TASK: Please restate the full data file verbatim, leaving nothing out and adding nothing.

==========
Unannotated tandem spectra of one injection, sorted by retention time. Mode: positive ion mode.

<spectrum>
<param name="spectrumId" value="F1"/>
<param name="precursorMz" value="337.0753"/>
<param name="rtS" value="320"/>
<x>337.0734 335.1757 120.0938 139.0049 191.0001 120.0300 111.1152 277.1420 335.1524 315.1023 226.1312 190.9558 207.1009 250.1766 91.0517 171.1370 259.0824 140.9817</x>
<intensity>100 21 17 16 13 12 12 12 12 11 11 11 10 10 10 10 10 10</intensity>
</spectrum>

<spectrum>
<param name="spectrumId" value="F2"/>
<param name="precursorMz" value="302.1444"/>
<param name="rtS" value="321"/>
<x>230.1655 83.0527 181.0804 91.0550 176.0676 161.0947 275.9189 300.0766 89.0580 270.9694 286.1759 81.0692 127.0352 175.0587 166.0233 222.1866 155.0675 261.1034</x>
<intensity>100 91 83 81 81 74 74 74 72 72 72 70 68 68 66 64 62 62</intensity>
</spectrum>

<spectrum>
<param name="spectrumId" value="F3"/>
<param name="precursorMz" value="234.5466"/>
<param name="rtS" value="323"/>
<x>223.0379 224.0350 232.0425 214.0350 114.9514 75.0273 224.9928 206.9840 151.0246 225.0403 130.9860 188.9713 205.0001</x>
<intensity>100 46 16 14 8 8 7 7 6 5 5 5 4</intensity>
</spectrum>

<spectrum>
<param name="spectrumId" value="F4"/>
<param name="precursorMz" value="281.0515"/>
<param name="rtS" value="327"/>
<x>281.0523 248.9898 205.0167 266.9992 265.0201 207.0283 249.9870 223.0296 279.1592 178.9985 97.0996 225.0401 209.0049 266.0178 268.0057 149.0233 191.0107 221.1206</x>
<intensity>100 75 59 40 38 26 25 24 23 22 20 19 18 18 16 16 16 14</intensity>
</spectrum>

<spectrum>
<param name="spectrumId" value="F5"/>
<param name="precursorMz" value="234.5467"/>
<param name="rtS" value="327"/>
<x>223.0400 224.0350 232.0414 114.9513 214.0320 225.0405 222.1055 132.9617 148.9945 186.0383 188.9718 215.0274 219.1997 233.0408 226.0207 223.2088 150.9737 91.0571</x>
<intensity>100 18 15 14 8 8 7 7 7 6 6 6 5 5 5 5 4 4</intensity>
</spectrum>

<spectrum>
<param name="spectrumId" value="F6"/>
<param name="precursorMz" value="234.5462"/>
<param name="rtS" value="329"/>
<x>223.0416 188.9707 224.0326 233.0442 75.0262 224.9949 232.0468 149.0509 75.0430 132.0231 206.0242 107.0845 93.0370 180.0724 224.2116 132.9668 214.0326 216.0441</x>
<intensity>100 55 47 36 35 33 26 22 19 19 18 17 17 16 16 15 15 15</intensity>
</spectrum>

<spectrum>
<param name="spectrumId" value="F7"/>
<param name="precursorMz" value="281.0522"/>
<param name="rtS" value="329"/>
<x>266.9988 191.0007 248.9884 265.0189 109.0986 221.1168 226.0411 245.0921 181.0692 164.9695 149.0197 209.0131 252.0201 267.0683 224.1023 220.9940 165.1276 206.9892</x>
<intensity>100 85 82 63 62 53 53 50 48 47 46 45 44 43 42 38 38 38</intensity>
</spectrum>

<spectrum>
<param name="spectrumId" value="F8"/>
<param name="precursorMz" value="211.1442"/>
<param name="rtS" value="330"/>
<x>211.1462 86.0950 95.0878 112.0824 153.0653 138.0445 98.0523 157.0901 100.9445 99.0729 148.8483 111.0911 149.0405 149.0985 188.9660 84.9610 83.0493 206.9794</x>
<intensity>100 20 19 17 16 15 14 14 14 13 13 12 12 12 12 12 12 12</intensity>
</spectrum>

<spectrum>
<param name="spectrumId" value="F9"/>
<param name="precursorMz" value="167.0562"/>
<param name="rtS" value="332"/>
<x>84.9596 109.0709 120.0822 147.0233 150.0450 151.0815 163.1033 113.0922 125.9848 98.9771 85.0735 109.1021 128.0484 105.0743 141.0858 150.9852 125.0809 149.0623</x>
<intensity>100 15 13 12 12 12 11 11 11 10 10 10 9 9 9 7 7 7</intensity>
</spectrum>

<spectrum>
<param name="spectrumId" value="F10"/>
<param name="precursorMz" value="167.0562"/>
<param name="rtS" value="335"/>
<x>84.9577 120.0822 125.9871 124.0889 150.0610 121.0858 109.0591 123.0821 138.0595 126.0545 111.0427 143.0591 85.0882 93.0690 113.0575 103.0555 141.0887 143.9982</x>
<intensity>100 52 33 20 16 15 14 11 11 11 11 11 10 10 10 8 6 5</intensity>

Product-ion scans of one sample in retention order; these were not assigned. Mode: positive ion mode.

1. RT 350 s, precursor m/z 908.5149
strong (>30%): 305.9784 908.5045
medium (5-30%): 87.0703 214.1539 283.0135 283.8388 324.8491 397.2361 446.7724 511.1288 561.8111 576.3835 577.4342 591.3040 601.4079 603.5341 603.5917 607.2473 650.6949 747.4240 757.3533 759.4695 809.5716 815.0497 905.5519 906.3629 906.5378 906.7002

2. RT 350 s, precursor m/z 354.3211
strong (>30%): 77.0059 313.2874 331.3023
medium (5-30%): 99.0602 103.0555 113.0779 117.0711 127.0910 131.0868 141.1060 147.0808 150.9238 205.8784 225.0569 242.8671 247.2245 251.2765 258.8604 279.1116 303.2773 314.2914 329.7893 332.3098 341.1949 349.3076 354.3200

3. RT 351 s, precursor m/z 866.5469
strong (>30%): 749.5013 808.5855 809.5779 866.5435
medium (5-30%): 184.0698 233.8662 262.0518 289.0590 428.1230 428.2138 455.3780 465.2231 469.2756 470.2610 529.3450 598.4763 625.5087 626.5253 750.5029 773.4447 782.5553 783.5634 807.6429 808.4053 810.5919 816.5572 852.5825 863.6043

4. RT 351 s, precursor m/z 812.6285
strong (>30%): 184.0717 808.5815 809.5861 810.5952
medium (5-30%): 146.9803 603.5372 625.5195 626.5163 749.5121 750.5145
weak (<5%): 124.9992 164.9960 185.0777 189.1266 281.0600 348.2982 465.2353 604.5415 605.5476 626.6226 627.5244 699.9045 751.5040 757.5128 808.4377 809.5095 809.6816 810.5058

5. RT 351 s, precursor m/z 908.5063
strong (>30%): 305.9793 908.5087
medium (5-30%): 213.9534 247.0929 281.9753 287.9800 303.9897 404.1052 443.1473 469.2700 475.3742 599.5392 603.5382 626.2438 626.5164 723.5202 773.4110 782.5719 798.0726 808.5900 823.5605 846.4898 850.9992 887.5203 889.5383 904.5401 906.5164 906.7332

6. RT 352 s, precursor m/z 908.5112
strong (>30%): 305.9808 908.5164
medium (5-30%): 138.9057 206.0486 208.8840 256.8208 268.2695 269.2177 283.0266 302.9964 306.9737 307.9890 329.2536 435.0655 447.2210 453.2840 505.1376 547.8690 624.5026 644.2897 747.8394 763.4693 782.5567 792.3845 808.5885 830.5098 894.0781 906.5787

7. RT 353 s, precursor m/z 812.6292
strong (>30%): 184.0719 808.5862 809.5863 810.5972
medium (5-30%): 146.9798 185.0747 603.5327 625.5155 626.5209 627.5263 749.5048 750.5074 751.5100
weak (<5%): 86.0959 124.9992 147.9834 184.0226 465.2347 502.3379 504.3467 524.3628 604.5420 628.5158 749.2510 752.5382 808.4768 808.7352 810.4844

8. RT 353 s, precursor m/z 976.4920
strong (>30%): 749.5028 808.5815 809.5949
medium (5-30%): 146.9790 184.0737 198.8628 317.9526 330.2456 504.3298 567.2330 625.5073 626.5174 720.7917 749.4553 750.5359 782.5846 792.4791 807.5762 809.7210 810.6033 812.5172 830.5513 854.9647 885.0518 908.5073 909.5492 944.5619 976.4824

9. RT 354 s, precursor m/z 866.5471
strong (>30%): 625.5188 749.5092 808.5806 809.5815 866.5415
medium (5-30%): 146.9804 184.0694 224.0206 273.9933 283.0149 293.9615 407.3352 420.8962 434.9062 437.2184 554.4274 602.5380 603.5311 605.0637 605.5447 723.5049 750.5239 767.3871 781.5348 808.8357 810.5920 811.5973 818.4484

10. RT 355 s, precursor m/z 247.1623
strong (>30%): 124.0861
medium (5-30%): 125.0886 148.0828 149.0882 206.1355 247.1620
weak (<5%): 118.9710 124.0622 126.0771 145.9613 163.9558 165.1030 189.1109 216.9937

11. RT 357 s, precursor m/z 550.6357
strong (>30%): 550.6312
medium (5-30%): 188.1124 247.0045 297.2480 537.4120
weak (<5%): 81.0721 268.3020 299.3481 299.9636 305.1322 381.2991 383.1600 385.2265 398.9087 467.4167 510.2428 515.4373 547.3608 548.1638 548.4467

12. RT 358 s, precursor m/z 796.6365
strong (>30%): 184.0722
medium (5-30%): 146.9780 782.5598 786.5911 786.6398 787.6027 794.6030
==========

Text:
Unannotated tandem spectra of one injection, sorted by retention time. Mode: positive ion mode.

<spectrum>
<param name="spectrumId" value="F1"/>
<param name="precursorMz" value="337.0753"/>
<param name="rtS" value="320"/>
<x>337.0734 335.1757 120.0938 139.0049 191.0001 120.0300 111.1152 277.1420 335.1524 315.1023 226.1312 190.9558 207.1009 250.1766 91.0517 171.1370 259.0824 140.9817</x>
<intensity>100 21 17 16 13 12 12 12 12 11 11 11 10 10 10 10 10 10</intensity>
</spectrum>

<spectrum>
<param name="spectrumId" value="F2"/>
<param name="precursorMz" value="302.1444"/>
<param name="rtS" value="321"/>
<x>230.1655 83.0527 181.0804 91.0550 176.0676 161.0947 275.9189 300.0766 89.0580 270.9694 286.1759 81.0692 127.0352 175.0587 166.0233 222.1866 155.0675 261.1034</x>
<intensity>100 91 83 81 81 74 74 74 72 72 72 70 68 68 66 64 62 62</intensity>
</spectrum>

<spectrum>
<param name="spectrumId" value="F3"/>
<param name="precursorMz" value="234.5466"/>
<param name="rtS" value="323"/>
<x>223.0379 224.0350 232.0425 214.0350 114.9514 75.0273 224.9928 206.9840 151.0246 225.0403 130.9860 188.9713 205.0001</x>
<intensity>100 46 16 14 8 8 7 7 6 5 5 5 4</intensity>
</spectrum>

<spectrum>
<param name="spectrumId" value="F4"/>
<param name="precursorMz" value="281.0515"/>
<param name="rtS" value="327"/>
<x>281.0523 248.9898 205.0167 266.9992 265.0201 207.0283 249.9870 223.0296 279.1592 178.9985 97.0996 225.0401 209.0049 266.0178 268.0057 149.0233 191.0107 221.1206</x>
<intensity>100 75 59 40 38 26 25 24 23 22 20 19 18 18 16 16 16 14</intensity>
</spectrum>

<spectrum>
<param name="spectrumId" value="F5"/>
<param name="precursorMz" value="234.5467"/>
<param name="rtS" value="327"/>
<x>223.0400 224.0350 232.0414 114.9513 214.0320 225.0405 222.1055 132.9617 148.9945 186.0383 188.9718 215.0274 219.1997 233.0408 226.0207 223.2088 150.9737 91.0571</x>
<intensity>100 18 15 14 8 8 7 7 7 6 6 6 5 5 5 5 4 4</intensity>
</spectrum>

<spectrum>
<param name="spectrumId" value="F6"/>
<param name="precursorMz" value="234.5462"/>
<param name="rtS" value="329"/>
<x>223.0416 188.9707 224.0326 233.0442 75.0262 224.9949 232.0468 149.0509 75.0430 132.0231 206.0242 107.0845 93.0370 180.0724 224.2116 132.9668 214.0326 216.0441</x>
<intensity>100 55 47 36 35 33 26 22 19 19 18 17 17 16 16 15 15 15</intensity>
</spectrum>

<spectrum>
<param name="spectrumId" value="F7"/>
<param name="precursorMz" value="281.0522"/>
<param name="rtS" value="329"/>
<x>266.9988 191.0007 248.9884 265.0189 109.0986 221.1168 226.0411 245.0921 181.0692 164.9695 149.0197 209.0131 252.0201 267.0683 224.1023 220.9940 165.1276 206.9892</x>
<intensity>100 85 82 63 62 53 53 50 48 47 46 45 44 43 42 38 38 38</intensity>
</spectrum>

<spectrum>
<param name="spectrumId" value="F8"/>
<param name="precursorMz" value="211.1442"/>
<param name="rtS" value="330"/>
<x>211.1462 86.0950 95.0878 112.0824 153.0653 138.0445 98.0523 157.0901 100.9445 99.0729 148.8483 111.0911 149.0405 149.0985 188.9660 84.9610 83.0493 206.9794</x>
<intensity>100 20 19 17 16 15 14 14 14 13 13 12 12 12 12 12 12 12</intensity>
</spectrum>

<spectrum>
<param name="spectrumId" value="F9"/>
<param name="precursorMz" value="167.0562"/>
<param name="rtS" value="332"/>
<x>84.9596 109.0709 120.0822 147.0233 150.0450 151.0815 163.1033 113.0922 125.9848 98.9771 85.0735 109.1021 128.0484 105.0743 141.0858 150.9852 125.0809 149.0623</x>
<intensity>100 15 13 12 12 12 11 11 11 10 10 10 9 9 9 7 7 7</intensity>
</spectrum>

<spectrum>
<param name="spectrumId" value="F10"/>
<param name="precursorMz" value="167.0562"/>
<param name="rtS" value="335"/>
<x>84.9577 120.0822 125.9871 124.0889 150.0610 121.0858 109.0591 123.0821 138.0595 126.0545 111.0427 143.0591 85.0882 93.0690 113.0575 103.0555 141.0887 143.9982</x>
<intensity>100 52 33 20 16 15 14 11 11 11 11 11 10 10 10 8 6 5</intensity>

Product-ion scans of one sample in retention order; these were not assigned. Mode: positive ion mode.

1. RT 350 s, precursor m/z 908.5149
strong (>30%): 305.9784 908.5045
medium (5-30%): 87.0703 214.1539 283.0135 283.8388 324.8491 397.2361 446.7724 511.1288 561.8111 576.3835 577.4342 591.3040 601.4079 603.5341 603.5917 607.2473 650.6949 747.4240 757.3533 759.4695 809.5716 815.0497 905.5519 906.3629 906.5378 906.7002

2. RT 350 s, precursor m/z 354.3211
strong (>30%): 77.0059 313.2874 331.3023
medium (5-30%): 99.0602 103.0555 113.0779 117.0711 127.0910 131.0868 141.1060 147.0808 150.9238 205.8784 225.0569 242.8671 247.2245 251.2765 258.8604 279.1116 303.2773 314.2914 329.7893 332.3098 341.1949 349.3076 354.3200

3. RT 351 s, precursor m/z 866.5469
strong (>30%): 749.5013 808.5855 809.5779 866.5435
medium (5-30%): 184.0698 233.8662 262.0518 289.0590 428.1230 428.2138 455.3780 465.2231 469.2756 470.2610 529.3450 598.4763 625.5087 626.5253 750.5029 773.4447 782.5553 783.5634 807.6429 808.4053 810.5919 816.5572 852.5825 863.6043

4. RT 351 s, precursor m/z 812.6285
strong (>30%): 184.0717 808.5815 809.5861 810.5952
medium (5-30%): 146.9803 603.5372 625.5195 626.5163 749.5121 750.5145
weak (<5%): 124.9992 164.9960 185.0777 189.1266 281.0600 348.2982 465.2353 604.5415 605.5476 626.6226 627.5244 699.9045 751.5040 757.5128 808.4377 809.5095 809.6816 810.5058

5. RT 351 s, precursor m/z 908.5063
strong (>30%): 305.9793 908.5087
medium (5-30%): 213.9534 247.0929 281.9753 287.9800 303.9897 404.1052 443.1473 469.2700 475.3742 599.5392 603.5382 626.2438 626.5164 723.5202 773.4110 782.5719 798.0726 808.5900 823.5605 846.4898 850.9992 887.5203 889.5383 904.5401 906.5164 906.7332

6. RT 352 s, precursor m/z 908.5112
strong (>30%): 305.9808 908.5164
medium (5-30%): 138.9057 206.0486 208.8840 256.8208 268.2695 269.2177 283.0266 302.9964 306.9737 307.9890 329.2536 435.0655 447.2210 453.2840 505.1376 547.8690 624.5026 644.2897 747.8394 763.4693 782.5567 792.3845 808.5885 830.5098 894.0781 906.5787

7. RT 353 s, precursor m/z 812.6292
strong (>30%): 184.0719 808.5862 809.5863 810.5972
medium (5-30%): 146.9798 185.0747 603.5327 625.5155 626.5209 627.5263 749.5048 750.5074 751.5100
weak (<5%): 86.0959 124.9992 147.9834 184.0226 465.2347 502.3379 504.3467 524.3628 604.5420 628.5158 749.2510 752.5382 808.4768 808.7352 810.4844

8. RT 353 s, precursor m/z 976.4920
strong (>30%): 749.5028 808.5815 809.5949
medium (5-30%): 146.9790 184.0737 198.8628 317.9526 330.2456 504.3298 567.2330 625.5073 626.5174 720.7917 749.4553 750.5359 782.5846 792.4791 807.5762 809.7210 810.6033 812.5172 830.5513 854.9647 885.0518 908.5073 909.5492 944.5619 976.4824

9. RT 354 s, precursor m/z 866.5471
strong (>30%): 625.5188 749.5092 808.5806 809.5815 866.5415
medium (5-30%): 146.9804 184.0694 224.0206 273.9933 283.0149 293.9615 407.3352 420.8962 434.9062 437.2184 554.4274 602.5380 603.5311 605.0637 605.5447 723.5049 750.5239 767.3871 781.5348 808.8357 810.5920 811.5973 818.4484

10. RT 355 s, precursor m/z 247.1623
strong (>30%): 124.0861
medium (5-30%): 125.0886 148.0828 149.0882 206.1355 247.1620
weak (<5%): 118.9710 124.0622 126.0771 145.9613 163.9558 165.1030 189.1109 216.9937

11. RT 357 s, precursor m/z 550.6357
strong (>30%): 550.6312
medium (5-30%): 188.1124 247.0045 297.2480 537.4120
weak (<5%): 81.0721 268.3020 299.3481 299.9636 305.1322 381.2991 383.1600 385.2265 398.9087 467.4167 510.2428 515.4373 547.3608 548.1638 548.4467

12. RT 358 s, precursor m/z 796.6365
strong (>30%): 184.0722
medium (5-30%): 146.9780 782.5598 786.5911 786.6398 787.6027 794.6030